While I do not have any complaints to make with respect to the modem potion of it, the router was using ancient technology. No Gigabit Ethernet, no dual band Wi-Fi support and no 802.11ac support. Streaming performance from the NAS to my MacBook Air was terrible. The situation would not improve with my desktop PC, despite having dual band 802.11ac support, because the router was not capable of it. And, the 100Mbps Ethernet ports were, quite slow for 2016.

The telephone point in the apartment that I am renting, is located in the kitchen. (I don't know what the architect was smoking! Perhaps at the time the apartment was built, the Internet was unheard of.) The kitchen is attached to the living room. My desktop PC will be kept either in the living room (until we buy a TV) or in the 2nd bedroom. It was impossible to draw an Ethernet cable or a RJ11 cable from the kitchen to either of these locations unless I drew it on the floor. But I wanted it out of reach of my kid. I could not draw it along the wall because I would have to fit some hooks or nails on the wall to lift the cable up, which would mean damaging the property.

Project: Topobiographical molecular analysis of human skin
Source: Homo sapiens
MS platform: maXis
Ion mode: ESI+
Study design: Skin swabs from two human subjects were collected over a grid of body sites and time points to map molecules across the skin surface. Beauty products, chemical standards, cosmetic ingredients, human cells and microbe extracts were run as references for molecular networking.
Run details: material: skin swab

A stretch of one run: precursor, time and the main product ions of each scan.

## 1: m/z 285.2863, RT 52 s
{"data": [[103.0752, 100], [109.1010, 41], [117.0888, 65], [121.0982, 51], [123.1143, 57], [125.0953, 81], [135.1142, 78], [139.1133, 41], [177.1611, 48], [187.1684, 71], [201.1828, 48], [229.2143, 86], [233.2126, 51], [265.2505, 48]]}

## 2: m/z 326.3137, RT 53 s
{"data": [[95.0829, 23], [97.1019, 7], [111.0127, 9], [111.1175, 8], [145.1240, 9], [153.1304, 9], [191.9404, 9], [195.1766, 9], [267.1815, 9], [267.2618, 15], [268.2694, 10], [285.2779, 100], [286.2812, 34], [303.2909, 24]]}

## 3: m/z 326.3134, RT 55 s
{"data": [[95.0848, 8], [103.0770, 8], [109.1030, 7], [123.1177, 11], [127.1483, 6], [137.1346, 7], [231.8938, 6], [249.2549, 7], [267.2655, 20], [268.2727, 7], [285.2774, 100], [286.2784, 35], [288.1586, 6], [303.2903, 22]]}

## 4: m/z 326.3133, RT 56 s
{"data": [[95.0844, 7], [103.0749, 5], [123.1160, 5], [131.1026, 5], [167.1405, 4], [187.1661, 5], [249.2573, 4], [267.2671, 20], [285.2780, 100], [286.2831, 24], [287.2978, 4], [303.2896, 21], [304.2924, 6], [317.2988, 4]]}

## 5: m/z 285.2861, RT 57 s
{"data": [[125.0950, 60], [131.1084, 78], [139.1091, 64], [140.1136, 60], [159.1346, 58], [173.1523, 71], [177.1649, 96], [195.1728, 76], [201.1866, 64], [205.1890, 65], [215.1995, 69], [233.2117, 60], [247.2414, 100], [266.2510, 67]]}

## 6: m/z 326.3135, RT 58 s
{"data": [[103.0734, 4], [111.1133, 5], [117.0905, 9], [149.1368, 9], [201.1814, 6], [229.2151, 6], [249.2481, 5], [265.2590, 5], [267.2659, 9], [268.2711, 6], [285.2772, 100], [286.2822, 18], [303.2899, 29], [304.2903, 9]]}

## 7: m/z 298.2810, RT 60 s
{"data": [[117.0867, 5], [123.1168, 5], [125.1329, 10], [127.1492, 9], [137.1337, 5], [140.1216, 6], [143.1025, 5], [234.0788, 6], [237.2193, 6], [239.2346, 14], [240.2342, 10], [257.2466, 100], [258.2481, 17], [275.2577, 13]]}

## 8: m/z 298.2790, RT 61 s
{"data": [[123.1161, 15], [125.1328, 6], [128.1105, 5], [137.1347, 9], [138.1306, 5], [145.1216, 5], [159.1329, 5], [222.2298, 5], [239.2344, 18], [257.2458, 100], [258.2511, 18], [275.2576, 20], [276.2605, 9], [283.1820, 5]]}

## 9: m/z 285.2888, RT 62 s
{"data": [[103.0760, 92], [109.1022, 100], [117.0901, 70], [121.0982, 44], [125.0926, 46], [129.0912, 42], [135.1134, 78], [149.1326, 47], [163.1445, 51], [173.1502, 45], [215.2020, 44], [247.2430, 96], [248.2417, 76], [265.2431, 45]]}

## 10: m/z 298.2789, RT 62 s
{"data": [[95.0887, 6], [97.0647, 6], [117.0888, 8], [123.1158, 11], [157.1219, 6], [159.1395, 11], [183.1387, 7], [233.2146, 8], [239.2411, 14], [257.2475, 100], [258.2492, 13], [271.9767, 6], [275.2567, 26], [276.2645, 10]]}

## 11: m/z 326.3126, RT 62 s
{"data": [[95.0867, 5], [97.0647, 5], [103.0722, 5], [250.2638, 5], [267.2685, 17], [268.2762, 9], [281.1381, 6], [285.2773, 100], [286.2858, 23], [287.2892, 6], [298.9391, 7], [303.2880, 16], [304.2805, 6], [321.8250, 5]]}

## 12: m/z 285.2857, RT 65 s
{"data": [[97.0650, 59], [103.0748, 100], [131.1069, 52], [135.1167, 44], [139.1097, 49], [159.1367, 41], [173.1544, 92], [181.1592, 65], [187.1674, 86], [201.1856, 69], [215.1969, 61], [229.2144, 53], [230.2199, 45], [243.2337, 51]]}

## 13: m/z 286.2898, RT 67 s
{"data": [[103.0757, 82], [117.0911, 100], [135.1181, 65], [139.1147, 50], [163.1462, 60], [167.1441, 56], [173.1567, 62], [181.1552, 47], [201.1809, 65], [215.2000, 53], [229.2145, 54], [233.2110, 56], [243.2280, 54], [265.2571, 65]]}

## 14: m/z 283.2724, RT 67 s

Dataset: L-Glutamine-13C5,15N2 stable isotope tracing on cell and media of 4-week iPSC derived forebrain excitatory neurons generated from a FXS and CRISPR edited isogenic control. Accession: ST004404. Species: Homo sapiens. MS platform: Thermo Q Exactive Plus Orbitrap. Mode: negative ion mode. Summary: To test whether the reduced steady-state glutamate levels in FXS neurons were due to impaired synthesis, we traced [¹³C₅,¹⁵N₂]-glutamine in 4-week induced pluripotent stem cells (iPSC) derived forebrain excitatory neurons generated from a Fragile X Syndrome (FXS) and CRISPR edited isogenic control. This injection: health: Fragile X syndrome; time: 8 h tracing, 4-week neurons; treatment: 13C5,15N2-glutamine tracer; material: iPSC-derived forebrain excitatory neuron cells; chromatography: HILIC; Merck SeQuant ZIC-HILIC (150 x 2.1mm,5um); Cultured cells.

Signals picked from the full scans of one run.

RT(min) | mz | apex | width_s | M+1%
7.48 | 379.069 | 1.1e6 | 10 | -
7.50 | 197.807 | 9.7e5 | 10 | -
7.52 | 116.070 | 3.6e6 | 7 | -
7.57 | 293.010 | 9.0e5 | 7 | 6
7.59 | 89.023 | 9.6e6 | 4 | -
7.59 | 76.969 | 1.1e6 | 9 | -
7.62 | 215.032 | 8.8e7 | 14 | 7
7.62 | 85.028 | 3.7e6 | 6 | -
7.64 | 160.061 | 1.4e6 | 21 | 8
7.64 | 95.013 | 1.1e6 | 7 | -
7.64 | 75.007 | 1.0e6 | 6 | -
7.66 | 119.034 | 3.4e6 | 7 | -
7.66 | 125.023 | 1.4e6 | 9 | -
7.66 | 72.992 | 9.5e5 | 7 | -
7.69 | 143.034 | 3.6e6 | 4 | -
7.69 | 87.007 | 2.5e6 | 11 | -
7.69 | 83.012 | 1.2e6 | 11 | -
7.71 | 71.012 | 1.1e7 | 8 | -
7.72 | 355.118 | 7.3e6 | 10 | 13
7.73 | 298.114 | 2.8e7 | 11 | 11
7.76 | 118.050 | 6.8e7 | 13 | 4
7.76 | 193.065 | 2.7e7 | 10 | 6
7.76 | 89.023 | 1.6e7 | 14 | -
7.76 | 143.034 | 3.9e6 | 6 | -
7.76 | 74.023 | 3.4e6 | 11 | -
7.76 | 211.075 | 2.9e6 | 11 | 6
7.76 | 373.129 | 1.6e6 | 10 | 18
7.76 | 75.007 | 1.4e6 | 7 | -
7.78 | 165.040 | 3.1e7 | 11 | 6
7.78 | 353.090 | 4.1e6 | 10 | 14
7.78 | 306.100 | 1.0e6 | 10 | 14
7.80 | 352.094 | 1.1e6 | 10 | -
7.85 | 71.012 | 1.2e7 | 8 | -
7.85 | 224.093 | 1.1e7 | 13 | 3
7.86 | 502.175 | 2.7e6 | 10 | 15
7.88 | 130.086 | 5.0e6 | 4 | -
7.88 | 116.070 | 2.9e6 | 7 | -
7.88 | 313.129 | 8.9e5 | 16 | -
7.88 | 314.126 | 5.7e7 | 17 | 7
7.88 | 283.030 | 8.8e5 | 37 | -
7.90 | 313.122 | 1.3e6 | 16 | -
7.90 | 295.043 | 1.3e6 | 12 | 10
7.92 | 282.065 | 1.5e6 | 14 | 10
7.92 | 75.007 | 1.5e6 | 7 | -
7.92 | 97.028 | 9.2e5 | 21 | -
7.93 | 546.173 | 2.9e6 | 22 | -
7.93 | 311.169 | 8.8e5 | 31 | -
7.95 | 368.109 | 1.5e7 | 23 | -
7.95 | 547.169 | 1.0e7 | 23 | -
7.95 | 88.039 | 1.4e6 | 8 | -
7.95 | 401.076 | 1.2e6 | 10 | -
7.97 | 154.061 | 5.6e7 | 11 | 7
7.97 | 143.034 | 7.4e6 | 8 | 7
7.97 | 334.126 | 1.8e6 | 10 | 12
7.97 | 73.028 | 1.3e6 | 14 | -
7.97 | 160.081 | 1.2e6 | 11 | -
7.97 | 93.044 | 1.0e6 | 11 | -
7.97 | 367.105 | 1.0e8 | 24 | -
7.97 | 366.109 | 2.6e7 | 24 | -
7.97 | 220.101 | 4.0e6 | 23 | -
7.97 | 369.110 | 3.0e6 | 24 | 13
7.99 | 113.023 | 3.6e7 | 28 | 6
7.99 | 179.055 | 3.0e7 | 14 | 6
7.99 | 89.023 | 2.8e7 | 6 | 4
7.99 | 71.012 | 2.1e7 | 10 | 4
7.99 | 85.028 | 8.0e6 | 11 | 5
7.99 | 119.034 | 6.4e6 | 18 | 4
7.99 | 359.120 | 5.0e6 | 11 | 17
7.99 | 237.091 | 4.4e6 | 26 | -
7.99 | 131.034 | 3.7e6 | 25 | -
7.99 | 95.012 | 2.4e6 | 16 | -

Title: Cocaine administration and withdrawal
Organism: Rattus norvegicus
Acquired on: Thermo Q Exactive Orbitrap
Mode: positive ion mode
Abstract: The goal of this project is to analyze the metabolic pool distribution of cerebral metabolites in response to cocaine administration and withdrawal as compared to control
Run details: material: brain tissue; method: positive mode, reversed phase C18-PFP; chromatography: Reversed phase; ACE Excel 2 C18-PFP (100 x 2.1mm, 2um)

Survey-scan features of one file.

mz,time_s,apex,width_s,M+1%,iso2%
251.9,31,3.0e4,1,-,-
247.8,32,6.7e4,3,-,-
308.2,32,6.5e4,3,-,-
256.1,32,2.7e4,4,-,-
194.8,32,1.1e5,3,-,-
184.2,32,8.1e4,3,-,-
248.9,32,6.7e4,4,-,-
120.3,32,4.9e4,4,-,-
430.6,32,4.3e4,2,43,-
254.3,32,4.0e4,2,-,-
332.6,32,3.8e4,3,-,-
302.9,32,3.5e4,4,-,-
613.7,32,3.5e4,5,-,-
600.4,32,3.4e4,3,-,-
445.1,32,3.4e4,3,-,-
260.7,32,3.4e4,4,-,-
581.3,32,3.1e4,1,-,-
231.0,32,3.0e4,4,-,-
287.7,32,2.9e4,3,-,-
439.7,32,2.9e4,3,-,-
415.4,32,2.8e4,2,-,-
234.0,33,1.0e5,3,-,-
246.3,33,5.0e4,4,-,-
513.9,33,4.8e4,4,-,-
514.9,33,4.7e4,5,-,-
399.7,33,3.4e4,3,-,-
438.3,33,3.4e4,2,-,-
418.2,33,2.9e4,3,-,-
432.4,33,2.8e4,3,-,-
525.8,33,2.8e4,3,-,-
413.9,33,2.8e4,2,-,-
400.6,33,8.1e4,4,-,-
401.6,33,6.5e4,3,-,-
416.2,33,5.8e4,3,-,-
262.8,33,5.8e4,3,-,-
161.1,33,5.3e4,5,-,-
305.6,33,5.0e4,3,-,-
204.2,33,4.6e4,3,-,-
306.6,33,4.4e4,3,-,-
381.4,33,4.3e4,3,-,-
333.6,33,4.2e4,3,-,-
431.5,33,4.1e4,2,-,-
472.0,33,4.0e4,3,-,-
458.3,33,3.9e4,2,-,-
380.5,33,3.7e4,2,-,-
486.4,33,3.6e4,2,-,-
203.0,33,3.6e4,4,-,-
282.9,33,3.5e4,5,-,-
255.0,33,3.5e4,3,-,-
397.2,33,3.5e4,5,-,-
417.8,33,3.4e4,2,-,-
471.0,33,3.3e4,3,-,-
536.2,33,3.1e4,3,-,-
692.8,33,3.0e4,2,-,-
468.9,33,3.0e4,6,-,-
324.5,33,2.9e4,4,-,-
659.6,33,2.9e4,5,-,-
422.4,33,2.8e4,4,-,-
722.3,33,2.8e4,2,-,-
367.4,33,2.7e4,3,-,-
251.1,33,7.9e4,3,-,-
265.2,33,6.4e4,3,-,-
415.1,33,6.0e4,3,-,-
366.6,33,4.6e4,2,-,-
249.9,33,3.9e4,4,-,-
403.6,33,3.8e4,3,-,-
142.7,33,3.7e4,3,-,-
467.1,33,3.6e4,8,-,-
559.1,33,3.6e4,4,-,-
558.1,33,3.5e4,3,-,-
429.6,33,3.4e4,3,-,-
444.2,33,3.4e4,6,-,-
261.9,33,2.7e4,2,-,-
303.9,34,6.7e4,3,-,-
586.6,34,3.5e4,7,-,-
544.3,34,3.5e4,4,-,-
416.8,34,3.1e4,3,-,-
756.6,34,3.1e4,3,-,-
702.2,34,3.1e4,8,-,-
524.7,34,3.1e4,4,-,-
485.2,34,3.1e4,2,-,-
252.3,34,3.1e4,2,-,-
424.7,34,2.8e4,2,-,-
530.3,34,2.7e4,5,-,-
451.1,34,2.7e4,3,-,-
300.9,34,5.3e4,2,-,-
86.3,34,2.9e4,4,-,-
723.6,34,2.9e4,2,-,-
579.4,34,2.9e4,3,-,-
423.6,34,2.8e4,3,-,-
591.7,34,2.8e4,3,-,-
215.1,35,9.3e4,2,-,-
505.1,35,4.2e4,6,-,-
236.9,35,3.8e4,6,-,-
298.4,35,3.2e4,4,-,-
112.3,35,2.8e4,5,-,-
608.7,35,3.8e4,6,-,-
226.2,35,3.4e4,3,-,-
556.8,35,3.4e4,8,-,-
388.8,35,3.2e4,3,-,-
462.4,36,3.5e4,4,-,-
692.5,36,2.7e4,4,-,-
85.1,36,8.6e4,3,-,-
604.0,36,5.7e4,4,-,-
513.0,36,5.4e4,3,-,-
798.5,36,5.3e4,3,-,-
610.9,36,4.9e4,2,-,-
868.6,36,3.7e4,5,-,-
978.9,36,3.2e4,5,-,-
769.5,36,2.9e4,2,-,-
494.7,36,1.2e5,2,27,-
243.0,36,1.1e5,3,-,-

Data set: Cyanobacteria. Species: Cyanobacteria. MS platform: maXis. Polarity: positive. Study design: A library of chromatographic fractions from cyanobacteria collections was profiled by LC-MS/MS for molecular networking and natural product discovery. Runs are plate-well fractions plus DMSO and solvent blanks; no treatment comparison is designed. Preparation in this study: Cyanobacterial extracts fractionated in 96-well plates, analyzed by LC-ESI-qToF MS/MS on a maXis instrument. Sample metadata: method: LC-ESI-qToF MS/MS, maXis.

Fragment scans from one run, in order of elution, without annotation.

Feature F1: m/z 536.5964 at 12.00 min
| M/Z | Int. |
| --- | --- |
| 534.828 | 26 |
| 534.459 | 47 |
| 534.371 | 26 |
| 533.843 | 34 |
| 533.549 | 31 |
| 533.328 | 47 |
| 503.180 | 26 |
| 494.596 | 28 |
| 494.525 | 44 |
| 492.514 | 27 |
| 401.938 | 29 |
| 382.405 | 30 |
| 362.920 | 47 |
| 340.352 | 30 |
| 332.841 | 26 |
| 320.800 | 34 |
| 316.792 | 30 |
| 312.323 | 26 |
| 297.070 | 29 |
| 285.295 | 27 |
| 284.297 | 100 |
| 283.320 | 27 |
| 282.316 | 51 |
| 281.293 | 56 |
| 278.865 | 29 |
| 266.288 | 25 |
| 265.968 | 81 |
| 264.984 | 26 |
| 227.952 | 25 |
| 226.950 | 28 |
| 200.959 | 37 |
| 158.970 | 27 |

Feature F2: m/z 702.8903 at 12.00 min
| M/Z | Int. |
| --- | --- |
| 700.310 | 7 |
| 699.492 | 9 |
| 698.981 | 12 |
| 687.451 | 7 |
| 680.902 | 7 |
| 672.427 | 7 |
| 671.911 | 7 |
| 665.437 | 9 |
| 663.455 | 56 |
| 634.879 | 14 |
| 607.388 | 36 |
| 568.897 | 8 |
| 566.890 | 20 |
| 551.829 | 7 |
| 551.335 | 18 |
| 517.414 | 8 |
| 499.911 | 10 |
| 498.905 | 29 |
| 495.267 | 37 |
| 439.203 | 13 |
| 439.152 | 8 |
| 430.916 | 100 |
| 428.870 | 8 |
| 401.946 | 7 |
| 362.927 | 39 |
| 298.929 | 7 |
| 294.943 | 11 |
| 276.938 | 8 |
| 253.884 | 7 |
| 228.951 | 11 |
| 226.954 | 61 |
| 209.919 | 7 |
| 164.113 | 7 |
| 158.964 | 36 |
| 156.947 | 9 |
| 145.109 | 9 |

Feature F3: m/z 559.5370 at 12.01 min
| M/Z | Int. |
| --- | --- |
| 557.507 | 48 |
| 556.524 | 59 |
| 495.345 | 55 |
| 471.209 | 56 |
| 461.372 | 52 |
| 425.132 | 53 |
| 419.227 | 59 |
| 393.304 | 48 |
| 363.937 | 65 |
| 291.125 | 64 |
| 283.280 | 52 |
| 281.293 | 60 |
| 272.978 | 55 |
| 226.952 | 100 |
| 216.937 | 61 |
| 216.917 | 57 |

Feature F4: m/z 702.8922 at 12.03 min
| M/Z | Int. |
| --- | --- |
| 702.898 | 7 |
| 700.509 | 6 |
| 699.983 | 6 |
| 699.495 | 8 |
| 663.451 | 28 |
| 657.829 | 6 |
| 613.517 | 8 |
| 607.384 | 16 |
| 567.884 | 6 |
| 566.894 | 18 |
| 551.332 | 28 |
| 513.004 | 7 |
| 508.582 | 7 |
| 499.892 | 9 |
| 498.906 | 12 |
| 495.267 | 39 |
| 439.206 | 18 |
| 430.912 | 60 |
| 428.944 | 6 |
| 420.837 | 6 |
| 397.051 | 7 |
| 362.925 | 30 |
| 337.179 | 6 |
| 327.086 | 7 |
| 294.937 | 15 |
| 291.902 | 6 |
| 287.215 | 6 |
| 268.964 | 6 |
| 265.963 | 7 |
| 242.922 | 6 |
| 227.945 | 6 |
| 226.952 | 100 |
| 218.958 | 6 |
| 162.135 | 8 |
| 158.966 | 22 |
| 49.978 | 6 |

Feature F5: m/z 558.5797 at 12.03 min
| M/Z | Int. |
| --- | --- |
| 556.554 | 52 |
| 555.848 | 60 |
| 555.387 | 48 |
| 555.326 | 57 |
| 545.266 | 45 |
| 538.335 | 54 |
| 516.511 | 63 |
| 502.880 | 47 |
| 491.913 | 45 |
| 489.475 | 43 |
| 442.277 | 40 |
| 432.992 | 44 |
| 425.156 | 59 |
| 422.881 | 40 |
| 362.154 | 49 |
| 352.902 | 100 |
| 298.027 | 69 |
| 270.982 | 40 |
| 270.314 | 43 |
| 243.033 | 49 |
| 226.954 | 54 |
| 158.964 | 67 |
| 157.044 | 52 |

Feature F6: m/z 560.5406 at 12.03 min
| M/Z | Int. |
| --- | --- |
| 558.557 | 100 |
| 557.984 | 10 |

I did not want to keep the router in the kitchen as well. My wife would definitely spill water on it. The ideal location was the top of the fridge. From there, the PC would get direct line of site from the router if it was kept in the living room. My wife has no immediate plan to buy a TV, so the PC will most probably stay in the living room for a long time.


And I could move the NAS to the top of the fridge as well. Then it could be connected to the router via Ethernet.